The Mute Consonants – sparśa
◊ The sparśa are 25 in numbers as shown above in Table 1. To create the isomorphism from external reality to discursive language as we speak, the first mute ‘k’ ( k ) to the last mute ‘m’ ( ma ) – the glottis to the labials are traced and the entire mouth is virtually ‘shaped’ in these varnas. They are divided into five classes of five each :-
kavarga ( kvaga- : k¸ K¸ ga¸ Ga¸ = ) these are kanthasth or guttural ;
cavarga ( cavaga- : ca¸ C¸ ja¸ Ja¸ Ha ) these are tālavya or palatal ;
tavarga ( Tvaga- : T¸ z¸ D¸ Z¸ Na ) these are mūrdhana or cerebral ;
tavarga ( tvaga- : t¸ qa¸ d¸ Qa¸ na ) these are dantasth or dental ;
pavarga ( pvaga- : p¸ f¸ ba¸ Ba¸ ma ) these are östh or labial ;
If we look at them column-wise then the last column of five are nasals or anunāsik. In each class the first two have a harsh tone and are considered purusa or male while the 3rd and the 4th are softer and hence called kömal. At the same time the 1st and 3rd use lesser breath therefore they are termed as alp-prāna while the 2nd and the 4th are aspirates, using more life-force and hence they are termed māhā-prāna.
In short we see that the sparśa, mute-consonants have symmetries that are related to manifestation of life and its substance.
Paninī has explained a system of pratyāhāra or abbreviation in which the first and the last letter actually include the entire list between them. Thus kam ( kma ) would stand for the entire list of mute consonants. Now we look at the Brihadāraṇyaka Upanishad I.2.1 which is the first shlöka of the ‘Hymn of Creation’  as follows:-
naiveha kimcanāgra āsīt. mrtyunaivedam āvrtam āsīt, aśanāyayā, aśanāyā hi mrtyuh ; tan man’kuruta, ātmanvī syām iti. so’rcann acarat, tasyārcata. āpo’jāyanta arcate vai me kam abhūd iti ; tad evārkasya arkatvam ; kamha vā asmai bhavati, ya evam etad arkasya arkatvamveda.
….There was nothing whatsoever here in the beginning. It was the absence of time or mrtyuh, death that hid everything. For aśnāyā or that which has not emanated, in other words is unmanifested is death. This aśnāyā- mrtyuh or the Unnameable, Brahman had a first thought in His mind, ‘Let me be’. This generated the first movement of thought and from this worship āpo emanated.…..’Verily’, he thought, ‘since my first desire has given rise to kam (within me)’, therefore this is the essence of energy or arka of all creation – he who understands kam thus comprehends the meaning (and control) of arka.
Both āpo and kam are hurriedly translated as ‘water’ in English versions of this shlöka. They are actually both ‘first’ emanations. Due to the desire to be, the infinite One expresses duality, right here the bifurcation of the internal mind and the external manifestation happens. āpo thus is the outward pervading matter, the plasma that is synonymous with arka or the very essence of energy ; kam is the expansion of thought within, turning into the seeds of the language , like Bhartrhari’s sphöta. It germinates the links of words and sentences, helping to precipitate the very first desire into action.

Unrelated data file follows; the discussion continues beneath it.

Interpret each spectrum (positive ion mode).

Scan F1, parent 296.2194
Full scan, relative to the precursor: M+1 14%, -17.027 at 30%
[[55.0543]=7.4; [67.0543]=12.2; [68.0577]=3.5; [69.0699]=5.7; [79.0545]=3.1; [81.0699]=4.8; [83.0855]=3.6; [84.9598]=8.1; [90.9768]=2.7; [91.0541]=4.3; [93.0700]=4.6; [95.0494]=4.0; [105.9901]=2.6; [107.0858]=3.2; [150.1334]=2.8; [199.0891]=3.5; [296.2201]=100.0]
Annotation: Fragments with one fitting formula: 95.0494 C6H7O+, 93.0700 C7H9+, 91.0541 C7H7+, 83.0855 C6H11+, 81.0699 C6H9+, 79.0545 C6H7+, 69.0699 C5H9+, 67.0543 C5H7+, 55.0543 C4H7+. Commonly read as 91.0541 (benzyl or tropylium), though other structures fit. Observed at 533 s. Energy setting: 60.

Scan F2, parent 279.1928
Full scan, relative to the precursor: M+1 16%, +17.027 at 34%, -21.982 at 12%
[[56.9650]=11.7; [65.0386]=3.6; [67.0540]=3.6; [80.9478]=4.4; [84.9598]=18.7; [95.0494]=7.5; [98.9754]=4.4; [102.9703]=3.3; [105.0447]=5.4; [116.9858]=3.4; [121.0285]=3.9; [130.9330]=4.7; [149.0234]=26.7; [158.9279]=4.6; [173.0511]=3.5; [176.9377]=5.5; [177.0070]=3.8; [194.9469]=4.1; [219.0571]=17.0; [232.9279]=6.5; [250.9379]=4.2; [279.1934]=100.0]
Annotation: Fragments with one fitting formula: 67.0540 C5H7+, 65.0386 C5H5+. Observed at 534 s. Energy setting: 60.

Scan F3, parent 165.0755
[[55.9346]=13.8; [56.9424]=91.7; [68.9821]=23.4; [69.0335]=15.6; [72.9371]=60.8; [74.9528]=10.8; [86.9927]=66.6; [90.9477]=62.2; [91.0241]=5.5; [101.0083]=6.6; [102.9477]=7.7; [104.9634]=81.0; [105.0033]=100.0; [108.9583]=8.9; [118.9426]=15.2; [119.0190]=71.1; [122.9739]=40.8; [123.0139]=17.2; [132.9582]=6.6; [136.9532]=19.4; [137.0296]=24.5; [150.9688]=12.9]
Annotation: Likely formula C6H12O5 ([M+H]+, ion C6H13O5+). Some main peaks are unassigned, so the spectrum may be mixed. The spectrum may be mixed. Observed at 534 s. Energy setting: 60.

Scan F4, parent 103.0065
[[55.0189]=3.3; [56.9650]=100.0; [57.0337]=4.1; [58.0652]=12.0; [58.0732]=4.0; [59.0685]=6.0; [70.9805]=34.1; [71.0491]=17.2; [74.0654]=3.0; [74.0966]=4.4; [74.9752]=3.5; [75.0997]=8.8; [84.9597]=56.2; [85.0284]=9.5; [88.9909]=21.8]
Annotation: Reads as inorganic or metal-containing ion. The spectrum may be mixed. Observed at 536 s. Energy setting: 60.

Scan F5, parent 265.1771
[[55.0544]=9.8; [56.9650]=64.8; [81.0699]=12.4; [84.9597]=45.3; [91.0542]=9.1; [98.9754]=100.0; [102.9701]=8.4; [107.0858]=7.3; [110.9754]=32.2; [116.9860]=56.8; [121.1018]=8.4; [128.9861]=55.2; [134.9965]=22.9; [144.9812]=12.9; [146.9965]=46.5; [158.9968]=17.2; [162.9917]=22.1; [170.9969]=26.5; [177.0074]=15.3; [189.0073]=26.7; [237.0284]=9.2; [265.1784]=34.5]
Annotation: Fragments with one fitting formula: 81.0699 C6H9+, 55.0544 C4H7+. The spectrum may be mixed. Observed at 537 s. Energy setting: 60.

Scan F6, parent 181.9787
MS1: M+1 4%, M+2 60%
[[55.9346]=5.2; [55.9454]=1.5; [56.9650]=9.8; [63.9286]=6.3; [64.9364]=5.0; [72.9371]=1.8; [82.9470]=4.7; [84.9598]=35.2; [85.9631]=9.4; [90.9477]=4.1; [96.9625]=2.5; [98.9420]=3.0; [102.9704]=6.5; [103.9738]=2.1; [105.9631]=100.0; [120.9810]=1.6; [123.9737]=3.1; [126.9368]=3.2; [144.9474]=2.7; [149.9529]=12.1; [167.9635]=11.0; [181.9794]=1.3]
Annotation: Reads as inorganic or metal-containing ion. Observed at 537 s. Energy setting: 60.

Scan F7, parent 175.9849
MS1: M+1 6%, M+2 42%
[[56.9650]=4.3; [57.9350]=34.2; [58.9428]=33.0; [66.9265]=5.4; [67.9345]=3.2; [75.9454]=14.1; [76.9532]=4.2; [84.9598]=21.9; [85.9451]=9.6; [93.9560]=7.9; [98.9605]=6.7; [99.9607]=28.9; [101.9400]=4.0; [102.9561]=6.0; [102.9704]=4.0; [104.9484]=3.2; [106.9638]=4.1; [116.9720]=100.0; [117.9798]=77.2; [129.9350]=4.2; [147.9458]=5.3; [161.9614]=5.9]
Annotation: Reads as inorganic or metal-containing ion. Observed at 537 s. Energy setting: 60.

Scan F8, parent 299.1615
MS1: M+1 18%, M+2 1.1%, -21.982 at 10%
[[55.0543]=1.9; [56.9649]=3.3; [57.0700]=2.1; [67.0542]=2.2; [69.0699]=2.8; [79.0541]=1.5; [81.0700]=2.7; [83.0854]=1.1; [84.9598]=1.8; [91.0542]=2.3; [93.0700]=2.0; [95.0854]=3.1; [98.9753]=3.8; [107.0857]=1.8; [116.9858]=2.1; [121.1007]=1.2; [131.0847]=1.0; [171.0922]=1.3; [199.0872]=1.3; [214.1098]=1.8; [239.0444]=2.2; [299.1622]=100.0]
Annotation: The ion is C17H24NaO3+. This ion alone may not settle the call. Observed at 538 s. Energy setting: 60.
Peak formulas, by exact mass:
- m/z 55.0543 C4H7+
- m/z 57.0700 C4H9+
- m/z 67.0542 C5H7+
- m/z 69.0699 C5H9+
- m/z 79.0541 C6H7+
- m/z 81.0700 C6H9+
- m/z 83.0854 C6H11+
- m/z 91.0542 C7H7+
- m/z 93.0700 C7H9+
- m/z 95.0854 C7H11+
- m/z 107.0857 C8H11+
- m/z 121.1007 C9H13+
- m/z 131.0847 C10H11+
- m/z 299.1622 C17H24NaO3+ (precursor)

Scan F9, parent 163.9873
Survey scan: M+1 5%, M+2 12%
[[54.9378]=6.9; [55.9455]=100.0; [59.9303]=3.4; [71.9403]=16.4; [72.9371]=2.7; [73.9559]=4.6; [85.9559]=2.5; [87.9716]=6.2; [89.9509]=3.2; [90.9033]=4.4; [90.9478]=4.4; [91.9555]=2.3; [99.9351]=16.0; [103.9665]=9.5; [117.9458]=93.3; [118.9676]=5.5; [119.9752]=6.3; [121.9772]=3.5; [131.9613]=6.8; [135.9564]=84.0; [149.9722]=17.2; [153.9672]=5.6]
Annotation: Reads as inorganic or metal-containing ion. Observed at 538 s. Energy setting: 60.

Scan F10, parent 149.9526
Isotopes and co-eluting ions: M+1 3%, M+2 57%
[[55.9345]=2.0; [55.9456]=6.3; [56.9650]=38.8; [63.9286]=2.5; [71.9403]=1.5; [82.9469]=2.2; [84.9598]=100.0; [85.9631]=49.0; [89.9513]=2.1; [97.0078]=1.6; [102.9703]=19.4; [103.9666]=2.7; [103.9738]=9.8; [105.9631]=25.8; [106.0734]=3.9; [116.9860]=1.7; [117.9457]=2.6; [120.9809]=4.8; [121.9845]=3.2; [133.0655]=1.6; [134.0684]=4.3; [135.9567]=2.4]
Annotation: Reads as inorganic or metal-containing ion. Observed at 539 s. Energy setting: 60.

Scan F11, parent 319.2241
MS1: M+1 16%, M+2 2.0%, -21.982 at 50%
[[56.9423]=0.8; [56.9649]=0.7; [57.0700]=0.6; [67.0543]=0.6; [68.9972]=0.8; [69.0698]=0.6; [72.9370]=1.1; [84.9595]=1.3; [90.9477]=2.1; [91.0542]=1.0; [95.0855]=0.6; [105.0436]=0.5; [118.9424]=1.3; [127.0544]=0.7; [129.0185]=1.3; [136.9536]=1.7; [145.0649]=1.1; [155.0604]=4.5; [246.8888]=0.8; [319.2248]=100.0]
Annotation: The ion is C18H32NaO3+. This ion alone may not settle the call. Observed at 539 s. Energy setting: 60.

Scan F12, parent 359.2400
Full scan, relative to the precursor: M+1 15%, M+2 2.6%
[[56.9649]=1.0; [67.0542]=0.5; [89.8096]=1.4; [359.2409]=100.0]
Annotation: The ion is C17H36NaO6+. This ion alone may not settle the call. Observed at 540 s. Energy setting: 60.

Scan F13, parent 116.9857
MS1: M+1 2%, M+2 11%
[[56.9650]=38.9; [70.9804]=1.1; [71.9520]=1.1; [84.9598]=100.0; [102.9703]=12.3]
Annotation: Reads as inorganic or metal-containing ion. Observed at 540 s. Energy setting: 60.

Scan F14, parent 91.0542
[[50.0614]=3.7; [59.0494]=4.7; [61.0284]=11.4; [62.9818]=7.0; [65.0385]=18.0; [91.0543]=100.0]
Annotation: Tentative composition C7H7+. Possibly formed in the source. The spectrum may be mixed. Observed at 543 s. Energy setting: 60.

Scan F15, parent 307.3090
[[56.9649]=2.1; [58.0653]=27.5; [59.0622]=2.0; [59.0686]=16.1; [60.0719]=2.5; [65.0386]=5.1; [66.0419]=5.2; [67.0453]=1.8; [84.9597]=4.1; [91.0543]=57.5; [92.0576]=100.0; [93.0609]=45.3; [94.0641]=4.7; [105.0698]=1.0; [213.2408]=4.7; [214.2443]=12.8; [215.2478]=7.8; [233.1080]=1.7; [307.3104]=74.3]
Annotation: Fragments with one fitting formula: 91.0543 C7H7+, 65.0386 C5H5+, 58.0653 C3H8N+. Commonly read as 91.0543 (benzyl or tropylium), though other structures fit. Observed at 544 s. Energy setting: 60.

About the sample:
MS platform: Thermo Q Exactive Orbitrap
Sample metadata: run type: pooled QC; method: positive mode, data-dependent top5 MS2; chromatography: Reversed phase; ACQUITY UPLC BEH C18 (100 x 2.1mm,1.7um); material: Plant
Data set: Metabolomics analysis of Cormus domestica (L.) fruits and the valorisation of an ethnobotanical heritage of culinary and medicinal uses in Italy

◊ The very first sparśa ‘ka’ is the vedic aphorism for Prajāpati a reflection of Brahman. Śatpath Brāhmana simply asks – “Who is the Unknown ?” and since kah ( k: ) in Sanskrit means ‘who ?’ this then is the obvious ‘name’ for that which cannot be named.
Now Chāndogya Upaniśad IV.10.5 establishes the duality of Brahman, the Unknown’s desire to be by saying that…..kambrahma, khambrahma……te ha+ūcuh+yad+vāva kamtad+eva khamyad+eva kham tad+eva kamity…
Here Agnī Deva, the Lord of Energy is explaining the secret of Brahman manifesting as different forms of fire or energies in the Universe. He says just as kam is the Infinite so is kham.
As I have explained above that īśwara, is the manifest or pratyakśa form of the Unknown that lies within the realm of our senses. Synonymously kam too is like Aleph 1, א1 – the continuous infinity of Cantor’s theory of Infinities. It too is uncountable and from it can emerge another infinite number of roots, words, sentences and so on that can name every possible form of creation. Then in the manifest speech of the sparśa the kham is the reciprocal of the Aleph 1, א1 . This transformation gives the same diversity to kham as is available in kam. Mathematically speaking :-
( KM )kham = _____1______ = _1_ = ~ zero
kam א1 ….Fig. 1
This is confirmed by Brihadārānyaka Upaniśad V.1.1 which continues after aum pūrn amadah, pūrnamidam,………aum khambrahma……
and also by the fact that kham means zero, śūnya in all ancient mathematical references. This also leads us to the concept of vacuum or space meaning ākāśa.
The Alphabet & the seven Chakrās of the Śiva śutras.
◊ We are going to look at two sūtras of the Śiva sūtras from the Vimarśinī by Kśemrāja written in 10th century A.D.  :-
I.6 Sai>caËsaMQaanao ivaSvasaMhar ..6.. – śaktichakra samdhane viśvasamhāra
II.7 maatRkacaËsambaaoQa: ..7.. – mātrkā chakra sambodhah
If we look at the Earth as shown in Fig. 2 we realize the entire life is restricted to a thin crust of about 30 Km thick on the surface plus few kilometers up in the air. As we look at this we can feel its ‘Mother nature’ ; the Gaia Hypothesis of James Lovelock seems so true that this prithivi purush itself is alive ; not only that it supports other forms of life.The Nirukta  (2.8) first relates the root ( maa ) √ma to mātā which means “the atmosphere” encircling the earth. This also means the “mother’s womb” in it the ātmā : soul takes shape and form and is born in this world. Just like the womb encloses the child and protects it, similarly the